Ramadan Kareem!

Amman, Jordan

Yesterday was the first day of Ramadan, the month of fasting and abstention for Muslims. This includes not only physical abstention, but also the practice of restraining oneself from speaking or thinking ill of others, day and night for a whole month. Those who choose to fast will not eat, drink or smoke from first light till sunset, and then will probably stay up most of the night partying and stuffing their faces with delicious food and a whole array of special Ramadan sweets.

Fasting for Ramadan is one of the Five Pillars of Islam, one of the 5 things which Mohammad said were the most important religious duties of a Muslim, in a test by the Angel Gabriel related in what is known as The Hadith of Gabriel.

Technically, second graders are not required to fast. They’re too young. However, they are encouraged to try it for part of the day on some days, and perhaps especially in majority Muslim countries, many second graders do fast because it’s perceived as a sign of being grown up, something second graders everywhere are desperate to be! (I don’t know why! Being grown up and responsible is over-rated!)

I’m noticing something this year that I didn’t notice when I taught in the village, perhaps because the village students are so habitually over-caffeinated and hyperactive generally. Yesterday I was really frustrated with students who couldn’t concentrate on copying notes from the board into their copybooks for more than five or six letters at a time. They almost had to be prompted word by word through the whole day, until I began to worry that we had some serious learning disabilities in the classroom. Today I figured it out. My least “on task” students yesterday and today are the ones who are fasting. No wonder they can’t concentrate!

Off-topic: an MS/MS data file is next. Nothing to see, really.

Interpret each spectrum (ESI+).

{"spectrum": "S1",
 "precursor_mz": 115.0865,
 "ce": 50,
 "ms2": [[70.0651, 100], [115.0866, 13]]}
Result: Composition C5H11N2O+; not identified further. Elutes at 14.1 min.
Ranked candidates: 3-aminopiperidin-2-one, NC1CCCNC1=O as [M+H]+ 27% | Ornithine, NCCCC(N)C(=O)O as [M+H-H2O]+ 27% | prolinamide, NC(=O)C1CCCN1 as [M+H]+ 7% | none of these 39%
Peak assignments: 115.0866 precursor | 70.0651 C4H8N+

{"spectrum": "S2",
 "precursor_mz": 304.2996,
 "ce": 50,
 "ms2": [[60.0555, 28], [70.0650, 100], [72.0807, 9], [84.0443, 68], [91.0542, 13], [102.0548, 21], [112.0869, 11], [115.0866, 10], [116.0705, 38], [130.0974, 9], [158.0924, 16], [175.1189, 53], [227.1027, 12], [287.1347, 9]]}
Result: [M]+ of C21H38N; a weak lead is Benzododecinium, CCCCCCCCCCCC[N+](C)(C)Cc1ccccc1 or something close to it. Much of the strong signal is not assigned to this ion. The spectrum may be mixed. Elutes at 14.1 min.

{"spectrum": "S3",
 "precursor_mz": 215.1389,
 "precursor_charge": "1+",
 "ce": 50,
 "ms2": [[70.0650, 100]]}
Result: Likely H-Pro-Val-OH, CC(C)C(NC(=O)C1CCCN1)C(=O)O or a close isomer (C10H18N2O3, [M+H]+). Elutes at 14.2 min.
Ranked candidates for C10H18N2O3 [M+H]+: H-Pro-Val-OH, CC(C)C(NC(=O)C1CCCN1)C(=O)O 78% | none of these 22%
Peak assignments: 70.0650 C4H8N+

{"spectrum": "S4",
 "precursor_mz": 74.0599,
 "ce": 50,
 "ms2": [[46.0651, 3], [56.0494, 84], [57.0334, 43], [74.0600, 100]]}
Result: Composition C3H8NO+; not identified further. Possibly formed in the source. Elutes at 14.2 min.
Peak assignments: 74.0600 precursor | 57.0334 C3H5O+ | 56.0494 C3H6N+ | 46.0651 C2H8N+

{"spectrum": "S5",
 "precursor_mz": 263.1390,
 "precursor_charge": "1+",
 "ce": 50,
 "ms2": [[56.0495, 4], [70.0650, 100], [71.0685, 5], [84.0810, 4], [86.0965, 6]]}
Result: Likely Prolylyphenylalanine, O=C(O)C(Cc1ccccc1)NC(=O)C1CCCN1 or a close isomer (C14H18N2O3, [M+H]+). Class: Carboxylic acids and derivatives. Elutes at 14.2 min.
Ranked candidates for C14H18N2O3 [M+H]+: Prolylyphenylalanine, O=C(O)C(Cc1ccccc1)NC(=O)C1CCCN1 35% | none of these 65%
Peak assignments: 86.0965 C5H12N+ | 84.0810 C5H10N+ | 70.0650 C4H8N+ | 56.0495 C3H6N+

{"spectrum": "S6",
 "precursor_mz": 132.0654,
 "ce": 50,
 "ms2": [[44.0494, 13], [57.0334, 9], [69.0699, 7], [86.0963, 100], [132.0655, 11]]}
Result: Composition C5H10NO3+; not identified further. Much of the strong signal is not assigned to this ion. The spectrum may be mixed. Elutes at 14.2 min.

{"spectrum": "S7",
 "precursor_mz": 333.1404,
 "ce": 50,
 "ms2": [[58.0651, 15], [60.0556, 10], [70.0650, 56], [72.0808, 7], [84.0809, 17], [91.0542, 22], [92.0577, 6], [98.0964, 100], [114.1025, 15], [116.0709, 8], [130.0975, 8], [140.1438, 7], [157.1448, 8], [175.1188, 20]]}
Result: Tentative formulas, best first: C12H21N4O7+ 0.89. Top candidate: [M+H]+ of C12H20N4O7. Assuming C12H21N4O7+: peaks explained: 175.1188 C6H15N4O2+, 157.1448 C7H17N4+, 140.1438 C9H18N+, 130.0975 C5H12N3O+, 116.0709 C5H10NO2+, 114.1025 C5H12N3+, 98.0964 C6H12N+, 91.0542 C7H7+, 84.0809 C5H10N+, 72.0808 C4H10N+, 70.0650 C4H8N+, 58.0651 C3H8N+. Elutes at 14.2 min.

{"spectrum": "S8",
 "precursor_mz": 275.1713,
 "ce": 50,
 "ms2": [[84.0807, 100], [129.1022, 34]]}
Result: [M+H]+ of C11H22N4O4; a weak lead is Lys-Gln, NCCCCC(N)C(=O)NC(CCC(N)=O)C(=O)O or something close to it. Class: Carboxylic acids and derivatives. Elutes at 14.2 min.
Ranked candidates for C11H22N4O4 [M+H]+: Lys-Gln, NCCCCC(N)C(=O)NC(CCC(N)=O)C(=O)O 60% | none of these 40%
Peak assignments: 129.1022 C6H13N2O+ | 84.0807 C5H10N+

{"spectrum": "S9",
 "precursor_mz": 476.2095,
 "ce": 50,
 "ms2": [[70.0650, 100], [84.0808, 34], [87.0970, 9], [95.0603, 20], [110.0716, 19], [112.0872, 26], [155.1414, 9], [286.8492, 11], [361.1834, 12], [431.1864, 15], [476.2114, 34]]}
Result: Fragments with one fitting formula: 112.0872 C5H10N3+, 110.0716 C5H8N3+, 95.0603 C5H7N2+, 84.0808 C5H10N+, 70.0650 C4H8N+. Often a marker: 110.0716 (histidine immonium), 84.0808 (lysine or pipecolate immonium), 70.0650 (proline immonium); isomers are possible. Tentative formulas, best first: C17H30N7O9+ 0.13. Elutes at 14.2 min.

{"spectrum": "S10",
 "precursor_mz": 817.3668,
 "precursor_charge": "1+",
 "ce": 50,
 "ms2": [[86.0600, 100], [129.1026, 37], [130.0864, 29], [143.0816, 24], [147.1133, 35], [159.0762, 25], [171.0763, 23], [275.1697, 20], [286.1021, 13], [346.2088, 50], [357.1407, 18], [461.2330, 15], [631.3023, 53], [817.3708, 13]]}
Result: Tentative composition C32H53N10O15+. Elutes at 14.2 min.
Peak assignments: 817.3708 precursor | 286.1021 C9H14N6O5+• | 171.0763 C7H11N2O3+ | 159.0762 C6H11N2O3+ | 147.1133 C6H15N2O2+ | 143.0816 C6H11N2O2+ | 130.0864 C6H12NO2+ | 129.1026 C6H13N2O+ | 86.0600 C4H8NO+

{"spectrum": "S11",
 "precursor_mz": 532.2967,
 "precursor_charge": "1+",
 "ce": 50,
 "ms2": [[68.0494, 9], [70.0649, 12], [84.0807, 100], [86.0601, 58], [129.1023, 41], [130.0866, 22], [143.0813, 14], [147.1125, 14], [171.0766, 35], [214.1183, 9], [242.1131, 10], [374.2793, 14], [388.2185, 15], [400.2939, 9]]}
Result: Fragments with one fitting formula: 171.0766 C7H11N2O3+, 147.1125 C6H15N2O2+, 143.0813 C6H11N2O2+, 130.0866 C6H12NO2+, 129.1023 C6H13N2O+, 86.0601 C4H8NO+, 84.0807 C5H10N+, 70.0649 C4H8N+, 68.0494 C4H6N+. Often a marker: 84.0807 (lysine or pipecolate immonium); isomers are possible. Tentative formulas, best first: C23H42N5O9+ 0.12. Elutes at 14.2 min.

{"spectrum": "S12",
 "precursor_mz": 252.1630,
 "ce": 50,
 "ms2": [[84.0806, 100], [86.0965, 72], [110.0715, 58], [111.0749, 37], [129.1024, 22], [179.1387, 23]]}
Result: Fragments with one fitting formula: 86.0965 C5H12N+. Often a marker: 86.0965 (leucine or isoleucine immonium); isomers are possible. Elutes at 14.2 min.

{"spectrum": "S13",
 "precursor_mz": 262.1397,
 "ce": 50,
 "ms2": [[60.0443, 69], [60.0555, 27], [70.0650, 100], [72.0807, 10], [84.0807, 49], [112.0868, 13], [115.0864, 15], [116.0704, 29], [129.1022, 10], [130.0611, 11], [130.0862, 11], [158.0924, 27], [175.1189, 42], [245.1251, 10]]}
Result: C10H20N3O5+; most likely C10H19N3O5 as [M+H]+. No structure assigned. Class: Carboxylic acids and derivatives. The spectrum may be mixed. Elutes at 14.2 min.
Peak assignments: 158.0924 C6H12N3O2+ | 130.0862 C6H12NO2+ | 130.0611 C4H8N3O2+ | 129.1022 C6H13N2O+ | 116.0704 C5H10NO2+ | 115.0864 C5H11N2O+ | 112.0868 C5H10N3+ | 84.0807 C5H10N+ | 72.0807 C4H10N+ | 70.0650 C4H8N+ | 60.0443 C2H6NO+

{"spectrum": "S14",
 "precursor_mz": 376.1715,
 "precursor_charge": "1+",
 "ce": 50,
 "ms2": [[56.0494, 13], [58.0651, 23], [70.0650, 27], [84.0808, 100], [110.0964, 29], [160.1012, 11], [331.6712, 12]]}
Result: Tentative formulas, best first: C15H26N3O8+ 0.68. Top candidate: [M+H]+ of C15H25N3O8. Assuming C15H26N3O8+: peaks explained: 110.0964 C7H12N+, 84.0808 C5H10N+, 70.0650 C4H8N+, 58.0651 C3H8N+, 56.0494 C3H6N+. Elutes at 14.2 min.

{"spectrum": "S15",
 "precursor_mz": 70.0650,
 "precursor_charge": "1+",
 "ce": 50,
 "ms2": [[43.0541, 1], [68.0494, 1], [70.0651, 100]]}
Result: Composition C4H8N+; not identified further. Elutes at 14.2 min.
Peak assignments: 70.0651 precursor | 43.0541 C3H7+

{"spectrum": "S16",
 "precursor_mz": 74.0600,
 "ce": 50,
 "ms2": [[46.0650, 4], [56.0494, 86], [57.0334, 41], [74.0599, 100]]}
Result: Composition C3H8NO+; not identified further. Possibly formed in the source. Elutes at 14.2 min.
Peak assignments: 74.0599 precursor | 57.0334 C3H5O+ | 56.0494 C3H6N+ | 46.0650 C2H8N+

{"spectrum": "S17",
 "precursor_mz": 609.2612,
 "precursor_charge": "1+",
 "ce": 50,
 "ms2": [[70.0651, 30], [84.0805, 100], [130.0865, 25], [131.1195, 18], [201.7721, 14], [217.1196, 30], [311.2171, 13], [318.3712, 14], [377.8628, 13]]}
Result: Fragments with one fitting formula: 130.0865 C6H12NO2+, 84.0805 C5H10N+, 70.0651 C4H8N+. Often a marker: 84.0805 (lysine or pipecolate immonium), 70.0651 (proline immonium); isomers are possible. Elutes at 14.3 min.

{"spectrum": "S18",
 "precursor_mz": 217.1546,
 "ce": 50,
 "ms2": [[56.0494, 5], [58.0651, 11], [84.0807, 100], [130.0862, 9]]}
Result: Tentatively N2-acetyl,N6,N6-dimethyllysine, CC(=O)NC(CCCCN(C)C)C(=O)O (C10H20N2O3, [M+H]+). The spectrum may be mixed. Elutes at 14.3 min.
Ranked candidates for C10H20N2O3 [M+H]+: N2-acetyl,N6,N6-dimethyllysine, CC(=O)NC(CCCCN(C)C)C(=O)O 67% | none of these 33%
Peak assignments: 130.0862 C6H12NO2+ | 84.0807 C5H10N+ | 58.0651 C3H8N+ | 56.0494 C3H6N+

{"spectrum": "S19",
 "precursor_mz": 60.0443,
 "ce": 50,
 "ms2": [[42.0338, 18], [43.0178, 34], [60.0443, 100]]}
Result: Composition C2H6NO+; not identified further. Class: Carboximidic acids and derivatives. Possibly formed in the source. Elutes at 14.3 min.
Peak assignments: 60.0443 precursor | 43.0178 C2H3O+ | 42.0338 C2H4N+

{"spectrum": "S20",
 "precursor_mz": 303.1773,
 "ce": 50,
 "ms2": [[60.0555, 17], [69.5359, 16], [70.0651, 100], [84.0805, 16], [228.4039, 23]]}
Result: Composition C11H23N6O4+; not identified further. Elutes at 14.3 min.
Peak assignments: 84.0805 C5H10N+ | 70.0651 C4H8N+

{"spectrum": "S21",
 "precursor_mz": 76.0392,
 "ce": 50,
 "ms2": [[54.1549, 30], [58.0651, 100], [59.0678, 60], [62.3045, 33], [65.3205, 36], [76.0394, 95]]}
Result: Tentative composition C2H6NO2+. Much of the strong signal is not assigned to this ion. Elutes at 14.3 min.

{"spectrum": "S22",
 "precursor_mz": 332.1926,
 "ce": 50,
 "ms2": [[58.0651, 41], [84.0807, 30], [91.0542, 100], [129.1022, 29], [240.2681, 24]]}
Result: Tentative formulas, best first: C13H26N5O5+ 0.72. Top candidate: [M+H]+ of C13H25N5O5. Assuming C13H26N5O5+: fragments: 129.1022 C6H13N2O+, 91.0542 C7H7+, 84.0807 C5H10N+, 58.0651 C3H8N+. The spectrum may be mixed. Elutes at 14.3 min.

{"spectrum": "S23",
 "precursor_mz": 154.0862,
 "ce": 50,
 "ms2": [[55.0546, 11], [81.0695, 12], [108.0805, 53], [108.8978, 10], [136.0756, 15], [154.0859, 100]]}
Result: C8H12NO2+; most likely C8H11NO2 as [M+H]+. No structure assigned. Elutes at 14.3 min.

Actually, I’m feeling really disconnected from Ramadan this year. I think it’s probably living in Amman, which in Peace Corps always seemed like it may as well be America compared to village, and working at the American School. I don’t often feel like I’m really connected to Jordan. (Then again, I suppose I haven’t really been here all that long yet, either.) After reminding my students yesterday morning to be extra patient with each other in this time of fasting, I went yesterday afternoon to Starbucks to use the Internet, walked right in, and ordered a frappuccino. “Sure,” said the barista, “but only to go.”
“Oh, right!” I exclaimed, feeling stupid. “It’s Ramadan.” In Jordan and many majority Muslim countries, it is not just inconsiderate but illegal to eat in public in Ramadan. “But I came all this way to use the Internet!”
He just shrugged. So I guess I’m stuck with my stolen wireless connection, slow and frustrating as it may be.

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